When Fidel Castro Traded a Corvair for a Tatra
The Cold War, and Disgruntled Workers
It was the height of the Cold war, and Tatra workers were already disappointed with the Workers State. Under Communism, the state chose who gets to build what, and that meant that Tatra made trucks, and Skoda made cars. The workers didn't take lightly to this, and did protest about how stupid it was for the "leadership to decide who makes cars".
The Zealous Tatra workers didn't stop
In secret, they designed the now iconic, Tatra 603- and with leadership approval, they could now produce the cars too. The workers were so proud, that in a Communist state owned company first, they decided to benchmark it with a similar Western car, just to prove that their Communist 4-door rear-engine Saloon was the greatest.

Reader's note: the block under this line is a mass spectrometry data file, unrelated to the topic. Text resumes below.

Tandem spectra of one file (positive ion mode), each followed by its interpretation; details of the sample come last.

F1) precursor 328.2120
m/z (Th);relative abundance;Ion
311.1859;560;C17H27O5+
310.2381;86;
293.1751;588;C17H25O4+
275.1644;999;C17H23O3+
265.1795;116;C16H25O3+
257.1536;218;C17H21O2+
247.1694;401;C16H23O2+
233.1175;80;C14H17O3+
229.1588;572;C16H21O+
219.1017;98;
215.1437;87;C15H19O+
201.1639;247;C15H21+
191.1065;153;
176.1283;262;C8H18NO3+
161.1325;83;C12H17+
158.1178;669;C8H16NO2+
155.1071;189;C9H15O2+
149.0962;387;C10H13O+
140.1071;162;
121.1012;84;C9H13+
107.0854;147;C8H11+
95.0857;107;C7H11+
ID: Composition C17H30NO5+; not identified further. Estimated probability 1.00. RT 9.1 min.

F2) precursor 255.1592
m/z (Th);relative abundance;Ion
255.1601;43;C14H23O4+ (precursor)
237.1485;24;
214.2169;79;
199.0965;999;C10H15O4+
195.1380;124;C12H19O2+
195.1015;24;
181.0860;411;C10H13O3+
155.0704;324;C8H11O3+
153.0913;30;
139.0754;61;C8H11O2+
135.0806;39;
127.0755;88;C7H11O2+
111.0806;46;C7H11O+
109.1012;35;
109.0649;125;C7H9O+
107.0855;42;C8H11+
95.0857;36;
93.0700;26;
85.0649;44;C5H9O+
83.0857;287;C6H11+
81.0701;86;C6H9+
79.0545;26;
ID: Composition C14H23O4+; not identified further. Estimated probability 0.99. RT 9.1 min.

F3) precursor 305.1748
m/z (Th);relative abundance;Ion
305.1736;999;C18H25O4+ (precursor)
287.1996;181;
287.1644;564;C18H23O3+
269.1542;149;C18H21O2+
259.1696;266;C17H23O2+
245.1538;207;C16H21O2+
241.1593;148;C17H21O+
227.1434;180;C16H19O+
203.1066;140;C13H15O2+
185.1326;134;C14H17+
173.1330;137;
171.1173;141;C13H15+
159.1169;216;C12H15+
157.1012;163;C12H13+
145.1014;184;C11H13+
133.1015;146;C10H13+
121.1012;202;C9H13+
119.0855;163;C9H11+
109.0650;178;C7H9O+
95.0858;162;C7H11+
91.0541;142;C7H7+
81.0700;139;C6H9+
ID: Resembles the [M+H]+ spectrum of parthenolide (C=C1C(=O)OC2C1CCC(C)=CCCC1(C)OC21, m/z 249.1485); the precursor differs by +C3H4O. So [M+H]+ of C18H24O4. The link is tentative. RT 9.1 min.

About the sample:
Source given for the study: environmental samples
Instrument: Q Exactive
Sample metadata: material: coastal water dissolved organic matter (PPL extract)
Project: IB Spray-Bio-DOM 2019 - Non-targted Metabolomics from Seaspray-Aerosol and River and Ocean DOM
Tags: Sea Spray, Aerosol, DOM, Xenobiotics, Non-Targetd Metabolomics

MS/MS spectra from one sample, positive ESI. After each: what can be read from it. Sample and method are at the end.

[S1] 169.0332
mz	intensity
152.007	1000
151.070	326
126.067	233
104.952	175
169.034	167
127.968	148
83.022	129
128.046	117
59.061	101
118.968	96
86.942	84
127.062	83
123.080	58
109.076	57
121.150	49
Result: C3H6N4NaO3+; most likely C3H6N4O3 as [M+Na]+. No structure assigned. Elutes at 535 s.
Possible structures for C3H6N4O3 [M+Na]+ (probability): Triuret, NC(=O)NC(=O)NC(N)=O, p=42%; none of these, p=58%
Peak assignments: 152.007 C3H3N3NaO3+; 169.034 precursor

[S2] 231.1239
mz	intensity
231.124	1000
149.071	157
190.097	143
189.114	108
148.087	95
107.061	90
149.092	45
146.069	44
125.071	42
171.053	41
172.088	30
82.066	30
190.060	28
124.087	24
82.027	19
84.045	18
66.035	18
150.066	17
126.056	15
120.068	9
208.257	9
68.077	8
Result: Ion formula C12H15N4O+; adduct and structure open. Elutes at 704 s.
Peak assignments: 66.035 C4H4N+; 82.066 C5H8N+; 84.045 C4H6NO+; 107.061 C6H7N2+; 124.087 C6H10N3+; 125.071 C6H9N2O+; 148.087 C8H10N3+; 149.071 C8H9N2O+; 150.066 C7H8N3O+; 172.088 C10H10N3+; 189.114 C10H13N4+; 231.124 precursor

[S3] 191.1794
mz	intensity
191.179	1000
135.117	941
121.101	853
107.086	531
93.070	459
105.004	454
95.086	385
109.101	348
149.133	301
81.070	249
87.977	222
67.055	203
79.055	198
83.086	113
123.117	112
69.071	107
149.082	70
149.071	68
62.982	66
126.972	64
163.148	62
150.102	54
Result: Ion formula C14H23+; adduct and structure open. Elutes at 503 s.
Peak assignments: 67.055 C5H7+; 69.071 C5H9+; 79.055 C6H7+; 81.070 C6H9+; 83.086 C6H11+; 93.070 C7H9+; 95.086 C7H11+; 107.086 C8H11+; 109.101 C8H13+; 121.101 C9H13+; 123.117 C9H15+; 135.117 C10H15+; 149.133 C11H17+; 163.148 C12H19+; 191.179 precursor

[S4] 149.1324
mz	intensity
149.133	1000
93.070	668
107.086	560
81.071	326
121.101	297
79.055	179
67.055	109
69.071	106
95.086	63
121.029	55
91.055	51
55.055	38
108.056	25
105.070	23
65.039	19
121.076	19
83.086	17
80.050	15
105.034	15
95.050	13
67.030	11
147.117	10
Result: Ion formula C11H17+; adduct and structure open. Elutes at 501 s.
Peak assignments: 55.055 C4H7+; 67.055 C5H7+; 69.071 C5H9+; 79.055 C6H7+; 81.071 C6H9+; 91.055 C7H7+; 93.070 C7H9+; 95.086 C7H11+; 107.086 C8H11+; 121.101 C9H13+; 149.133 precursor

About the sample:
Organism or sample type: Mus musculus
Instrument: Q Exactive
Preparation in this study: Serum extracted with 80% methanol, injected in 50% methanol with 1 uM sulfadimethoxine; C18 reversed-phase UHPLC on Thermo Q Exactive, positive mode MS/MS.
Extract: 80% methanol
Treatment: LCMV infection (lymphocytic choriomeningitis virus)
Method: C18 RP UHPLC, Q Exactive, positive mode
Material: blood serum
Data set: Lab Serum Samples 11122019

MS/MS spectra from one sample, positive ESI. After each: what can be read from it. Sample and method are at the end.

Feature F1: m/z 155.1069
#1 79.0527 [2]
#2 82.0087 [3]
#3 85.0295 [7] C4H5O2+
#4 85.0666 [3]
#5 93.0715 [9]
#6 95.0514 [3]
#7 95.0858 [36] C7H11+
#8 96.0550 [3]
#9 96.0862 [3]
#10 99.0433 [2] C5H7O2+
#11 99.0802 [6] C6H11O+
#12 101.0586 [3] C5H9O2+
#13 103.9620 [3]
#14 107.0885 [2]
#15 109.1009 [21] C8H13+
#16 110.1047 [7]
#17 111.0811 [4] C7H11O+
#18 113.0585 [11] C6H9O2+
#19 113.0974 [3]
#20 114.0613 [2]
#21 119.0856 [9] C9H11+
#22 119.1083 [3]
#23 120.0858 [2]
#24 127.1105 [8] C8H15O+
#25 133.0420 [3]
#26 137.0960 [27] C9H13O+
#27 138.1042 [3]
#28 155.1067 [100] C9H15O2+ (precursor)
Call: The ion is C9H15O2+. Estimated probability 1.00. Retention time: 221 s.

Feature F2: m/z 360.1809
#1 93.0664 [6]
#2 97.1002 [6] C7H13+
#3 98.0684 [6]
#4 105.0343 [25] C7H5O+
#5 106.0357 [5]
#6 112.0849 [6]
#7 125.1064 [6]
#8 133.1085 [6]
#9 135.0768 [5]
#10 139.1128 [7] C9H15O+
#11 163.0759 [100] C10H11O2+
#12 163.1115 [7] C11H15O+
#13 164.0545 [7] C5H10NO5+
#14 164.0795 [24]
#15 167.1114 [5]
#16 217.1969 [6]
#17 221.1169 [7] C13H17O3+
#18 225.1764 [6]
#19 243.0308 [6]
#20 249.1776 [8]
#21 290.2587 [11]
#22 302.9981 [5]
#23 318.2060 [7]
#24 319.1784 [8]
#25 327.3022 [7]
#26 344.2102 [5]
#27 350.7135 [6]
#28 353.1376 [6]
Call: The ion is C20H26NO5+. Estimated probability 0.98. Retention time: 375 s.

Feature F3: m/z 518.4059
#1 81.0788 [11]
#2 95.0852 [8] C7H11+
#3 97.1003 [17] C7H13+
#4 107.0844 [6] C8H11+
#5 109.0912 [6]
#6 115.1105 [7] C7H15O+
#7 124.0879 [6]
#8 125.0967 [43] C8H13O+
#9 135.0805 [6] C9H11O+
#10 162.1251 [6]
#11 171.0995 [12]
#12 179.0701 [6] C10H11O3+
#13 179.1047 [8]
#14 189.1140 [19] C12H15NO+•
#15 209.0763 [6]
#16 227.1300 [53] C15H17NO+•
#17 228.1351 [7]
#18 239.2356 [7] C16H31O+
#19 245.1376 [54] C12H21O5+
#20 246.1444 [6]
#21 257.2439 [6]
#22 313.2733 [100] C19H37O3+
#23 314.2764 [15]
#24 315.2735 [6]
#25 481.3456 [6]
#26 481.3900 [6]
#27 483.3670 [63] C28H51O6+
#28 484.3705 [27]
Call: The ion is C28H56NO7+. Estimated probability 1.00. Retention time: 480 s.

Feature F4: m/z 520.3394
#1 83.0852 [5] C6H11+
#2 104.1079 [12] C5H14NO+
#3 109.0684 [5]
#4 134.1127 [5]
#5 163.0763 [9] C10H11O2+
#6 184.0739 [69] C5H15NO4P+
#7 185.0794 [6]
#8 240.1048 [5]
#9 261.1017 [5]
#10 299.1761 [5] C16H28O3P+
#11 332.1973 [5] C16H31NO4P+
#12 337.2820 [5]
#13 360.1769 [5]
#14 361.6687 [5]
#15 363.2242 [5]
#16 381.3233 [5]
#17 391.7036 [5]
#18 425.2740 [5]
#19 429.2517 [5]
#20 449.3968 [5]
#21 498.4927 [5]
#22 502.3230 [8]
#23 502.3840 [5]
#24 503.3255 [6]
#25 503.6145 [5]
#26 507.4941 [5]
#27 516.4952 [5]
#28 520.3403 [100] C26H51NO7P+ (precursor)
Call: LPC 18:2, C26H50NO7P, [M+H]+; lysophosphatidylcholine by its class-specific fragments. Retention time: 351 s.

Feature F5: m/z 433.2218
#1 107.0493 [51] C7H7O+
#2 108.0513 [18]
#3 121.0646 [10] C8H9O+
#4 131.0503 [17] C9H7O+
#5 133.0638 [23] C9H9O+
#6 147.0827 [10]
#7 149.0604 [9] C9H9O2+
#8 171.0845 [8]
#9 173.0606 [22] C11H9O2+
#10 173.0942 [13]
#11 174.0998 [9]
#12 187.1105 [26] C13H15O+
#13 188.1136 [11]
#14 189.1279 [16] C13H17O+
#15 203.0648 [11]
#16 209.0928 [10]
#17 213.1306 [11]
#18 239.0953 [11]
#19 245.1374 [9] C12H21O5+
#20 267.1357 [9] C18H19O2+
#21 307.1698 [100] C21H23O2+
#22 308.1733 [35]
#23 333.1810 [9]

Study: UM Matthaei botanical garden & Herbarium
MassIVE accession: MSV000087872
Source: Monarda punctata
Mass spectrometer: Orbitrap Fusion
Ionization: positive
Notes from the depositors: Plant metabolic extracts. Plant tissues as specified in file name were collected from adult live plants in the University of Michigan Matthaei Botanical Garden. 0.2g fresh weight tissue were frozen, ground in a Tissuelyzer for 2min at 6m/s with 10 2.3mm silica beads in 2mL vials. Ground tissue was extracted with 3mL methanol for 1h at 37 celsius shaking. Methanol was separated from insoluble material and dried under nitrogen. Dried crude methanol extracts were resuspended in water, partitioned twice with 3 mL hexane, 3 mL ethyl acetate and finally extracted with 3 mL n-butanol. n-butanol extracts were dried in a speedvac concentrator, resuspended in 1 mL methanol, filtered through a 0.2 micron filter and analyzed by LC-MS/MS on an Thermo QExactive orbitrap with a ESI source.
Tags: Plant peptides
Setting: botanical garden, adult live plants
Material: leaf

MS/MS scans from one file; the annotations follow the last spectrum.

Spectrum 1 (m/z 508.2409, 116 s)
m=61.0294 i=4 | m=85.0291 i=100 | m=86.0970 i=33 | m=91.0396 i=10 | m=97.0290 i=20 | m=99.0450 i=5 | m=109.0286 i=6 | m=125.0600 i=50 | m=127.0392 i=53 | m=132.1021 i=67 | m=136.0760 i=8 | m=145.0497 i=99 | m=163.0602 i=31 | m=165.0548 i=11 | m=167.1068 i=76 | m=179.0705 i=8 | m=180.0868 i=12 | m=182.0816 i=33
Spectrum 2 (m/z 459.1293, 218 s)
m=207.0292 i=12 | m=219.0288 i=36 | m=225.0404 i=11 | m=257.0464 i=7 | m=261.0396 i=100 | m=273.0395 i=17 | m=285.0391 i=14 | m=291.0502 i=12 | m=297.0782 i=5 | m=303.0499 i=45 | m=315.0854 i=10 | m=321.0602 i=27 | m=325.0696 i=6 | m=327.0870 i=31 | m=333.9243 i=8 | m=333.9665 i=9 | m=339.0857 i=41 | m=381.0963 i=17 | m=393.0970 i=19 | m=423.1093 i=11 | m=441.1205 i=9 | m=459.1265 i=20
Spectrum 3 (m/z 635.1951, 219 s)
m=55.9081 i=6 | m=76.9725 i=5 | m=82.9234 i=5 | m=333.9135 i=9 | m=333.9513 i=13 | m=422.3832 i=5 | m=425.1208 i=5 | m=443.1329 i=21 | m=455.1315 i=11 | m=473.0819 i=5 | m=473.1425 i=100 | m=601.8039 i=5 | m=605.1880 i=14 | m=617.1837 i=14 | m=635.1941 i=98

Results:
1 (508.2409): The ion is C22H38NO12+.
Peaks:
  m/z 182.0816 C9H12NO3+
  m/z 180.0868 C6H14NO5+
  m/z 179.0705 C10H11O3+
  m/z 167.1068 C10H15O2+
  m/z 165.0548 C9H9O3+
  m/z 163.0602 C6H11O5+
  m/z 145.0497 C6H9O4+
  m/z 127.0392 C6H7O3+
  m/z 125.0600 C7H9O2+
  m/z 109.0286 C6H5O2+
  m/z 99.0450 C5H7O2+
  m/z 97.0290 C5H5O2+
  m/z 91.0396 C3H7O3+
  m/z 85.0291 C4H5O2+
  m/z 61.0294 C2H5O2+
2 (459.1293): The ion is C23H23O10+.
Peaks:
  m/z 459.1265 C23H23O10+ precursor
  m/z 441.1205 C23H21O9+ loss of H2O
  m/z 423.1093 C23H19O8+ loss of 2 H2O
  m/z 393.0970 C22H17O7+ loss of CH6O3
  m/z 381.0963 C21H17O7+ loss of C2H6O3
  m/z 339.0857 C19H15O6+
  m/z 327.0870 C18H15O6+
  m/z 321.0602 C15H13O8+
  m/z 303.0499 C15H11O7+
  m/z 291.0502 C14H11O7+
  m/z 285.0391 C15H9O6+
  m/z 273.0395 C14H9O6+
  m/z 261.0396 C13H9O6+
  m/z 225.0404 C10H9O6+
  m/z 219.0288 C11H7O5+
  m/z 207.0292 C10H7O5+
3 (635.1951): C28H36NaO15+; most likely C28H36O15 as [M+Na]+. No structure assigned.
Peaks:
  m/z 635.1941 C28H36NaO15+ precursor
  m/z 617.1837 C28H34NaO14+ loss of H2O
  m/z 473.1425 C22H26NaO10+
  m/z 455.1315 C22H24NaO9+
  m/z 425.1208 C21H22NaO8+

However, there was only one proper car of that sort, the Chevrolet Corvair. And it was impossible to source one from the iron curtain
Getting a Corvair
Tatra tried smuggling many Corvairs through the Berlin Wall, but most were seized. It was nearly impossible for them to get one, until they checked Cuba.
Often considered the American Car-head's paradise, most Cubans drove around in American cars of the 1950's and 1960's, and it surely was the Eastern Bloc country with enough Corvairs for Tatra employees to benchmark.
Since Tatra can't just walk over to a random Cuban on the street and ask him to hand over his Corvair, mind you, you couldn't just sell your car like we do nowadays there, so Tatra had to ask none other than the Cuban leadership, to lend them a Corvair. Fortunately Castro had one in his garage, which he gladly traded for a Tatra 603, with air conditioning.